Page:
10. 10. Figure 17- Photomicrograph of HMC image. Note: 1. Maximum contrast is attained when the polarizer is adjusted so that P2 of the slit image is completely darkened. 2. If the microscope has an adjustable lamp housing, it may be necessary to adjust the lamp filament to attain maximum and uniform illumination of the HMC image (see Section III #3 - Filters). 3. When viewing objects that are rounded or where there are large refractive index differences between the specimen and the surrounding medium, rotate the contrast control polarizer to attain optimum contrast and image sharpness. 4. Finally, we recommend the use of a light green or light blue filter to optimize the image contrast. If you have any questions, call: MODULATION OPTICS INC. Customer Support Department (516) 484-8883
  11. 11. SECTION II B - Installation and Alignment of HMC on Upright Microscopes 1. Before attempting to install the HMC system, review the microscope manufacturer's Instruction Book to familiarize yourself with its component parts and their functions. 2. These instructions describe the general procedures to install an HMC condenser on an upright microscope. An addendum may accompany this booklet with detailed information on your specific microscope. 3. Install condenser onto microscopes condenser carrier. 4. Rotate the turret plate of the HMC condenser system to the brightfield (BF) position so that no slit aperture or phase ring is in the optical path. Note: Make sure the aperture diaphragm located at the brightfield position is fully open. 5. Install HMC objective(s) onto microscope's nosepiece and select the lowest magnification HMC objective. Focus on the specimen. Note: It is helpful to use a stained specimen during this initial setup. 6. Attaining the correct condenser setting: (See Technical Information Section III #1 - Working Distance and III #5 - Kohler Illumination and HMC Condensers). a. Partially close the microscope's field aperture. Raise or lower the condenser as required to obtain a focused image of the field aperture on the specimen plane. b. Use the microscopes built-in condenser centering screws to center the condenser lens on the optic axis by centering the field apertures image (Figure 18). Fully reopen the field aperture once it is centered. Figure 18 - Centering field aperture image. c. Position the front face of the condenser lens at its nominal working distance from the specimen plane (Figure 19). The nominal
  12. 12. working distance (WD) is marked on the HMC condenser lens cell (Figure 20). Figure 20 - HMC condenser systems with different lens cells. Figure 19 - Condenser working distance 7. Move the stage so that the specimen is out of the field of view. 8. Using an auxiliary telescope or bertrand lens, focus on the modulator (Figure 21) at the back focal plane of the HMC objective. Note: The modulator may be in a different rotational orientation dependent on the microscopes nosepiece thread. Figure 21 - Plan view of modulator. 9. Select the slit aperture that matches the HMC objective (Example: 10X HMC objective/10X slit aperture). The slit is either on a single insert in the condenser housing or in a turret plate (Figure 22). Generally, each slit is mounted in a holder. This is installed in a spring clip which can be individually rotated and moved laterally.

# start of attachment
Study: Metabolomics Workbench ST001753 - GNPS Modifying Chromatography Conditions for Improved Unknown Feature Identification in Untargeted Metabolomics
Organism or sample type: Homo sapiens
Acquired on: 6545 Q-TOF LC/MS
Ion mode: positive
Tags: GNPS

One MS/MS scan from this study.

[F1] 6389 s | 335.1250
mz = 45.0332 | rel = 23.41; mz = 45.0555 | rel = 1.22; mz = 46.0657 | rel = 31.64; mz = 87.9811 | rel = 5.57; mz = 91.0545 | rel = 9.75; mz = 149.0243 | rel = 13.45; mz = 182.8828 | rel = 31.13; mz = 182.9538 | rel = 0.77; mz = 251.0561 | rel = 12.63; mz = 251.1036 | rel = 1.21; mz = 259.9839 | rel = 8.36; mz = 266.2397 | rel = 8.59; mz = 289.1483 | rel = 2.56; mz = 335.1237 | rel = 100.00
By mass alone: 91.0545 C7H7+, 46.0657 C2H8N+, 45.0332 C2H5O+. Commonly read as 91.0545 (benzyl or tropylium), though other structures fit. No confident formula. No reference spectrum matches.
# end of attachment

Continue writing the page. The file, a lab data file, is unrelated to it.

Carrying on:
13. 13. Figure 22 - HE Condenser 10. Observing through the auxiliary telescope or bertrand lens, focus on the slit image now seen at the objectives back focal plane (Figure 23). There are two parts to the variable contrast slit image. One part always transmits light (nonvariable portion). The transmission of the second part (P2) is determined by the setting of the variable HMC contrast control polarizer (P1) which will be placed at the microscope's light source (Figure 5B). Figure 23 - Plan view of modulator showing slit image superimposed (incorrect alignment). 11. Rotate the slit holder so that the long axis of the slit’s image is parallel to the grey region (Figure 24A, 24 B). Figure 24A - Slit image (typical of the unpredictable orientation of the slit image relative to the grey region of the modulator). Figure 24B - Slit image (rotated so that the slit image is parallel to modulator's grey region).
  14. 14. 12. Move the slit holder laterally so that the nonvariable portion of the slit image is registered within the grey region of the modulator (not the P2 section). P2, the transmission of which is controlled by the polarizer, will extend into the clear region of the modulator (Figure 25). It is critical for correct operation of the HMC system that the nonvariable portion of the slit be completely contained within the grey portion of the modulator (see Section III #1 - Working Distance of HMC Condensers). Figure 25 - Plan view of objective's back focal plane showing slit image superimposed on modulator. 13. Install the contrast control polarizer (Figure 5B). Rotate the contrast control polarizer and notice that only the P2 section of the slit image changes intensity (Figure 26). Figure 26 - Plan view of modulator showing minimum and maximum contrast. 14. Adjust the contrast control polarizer for maximum contrast (setting it so that no light passes P2 of the slit aperture - see Figure 26). 15. If an additional HMC objective and corresponding slit aperture is to be aligned: a. Rotate nosepiece to position the objective in the optical path. B Rotate HMC condenser turret to the brightfield (BF) position. c. Observing through the telescope or bertrand, focus on the modulator at the back focal plane of the objective. d. Rotate the HMC condenser turret to the HMC slit aperture that matches the HMC objective in use. e. Repeat steps 11 & 12.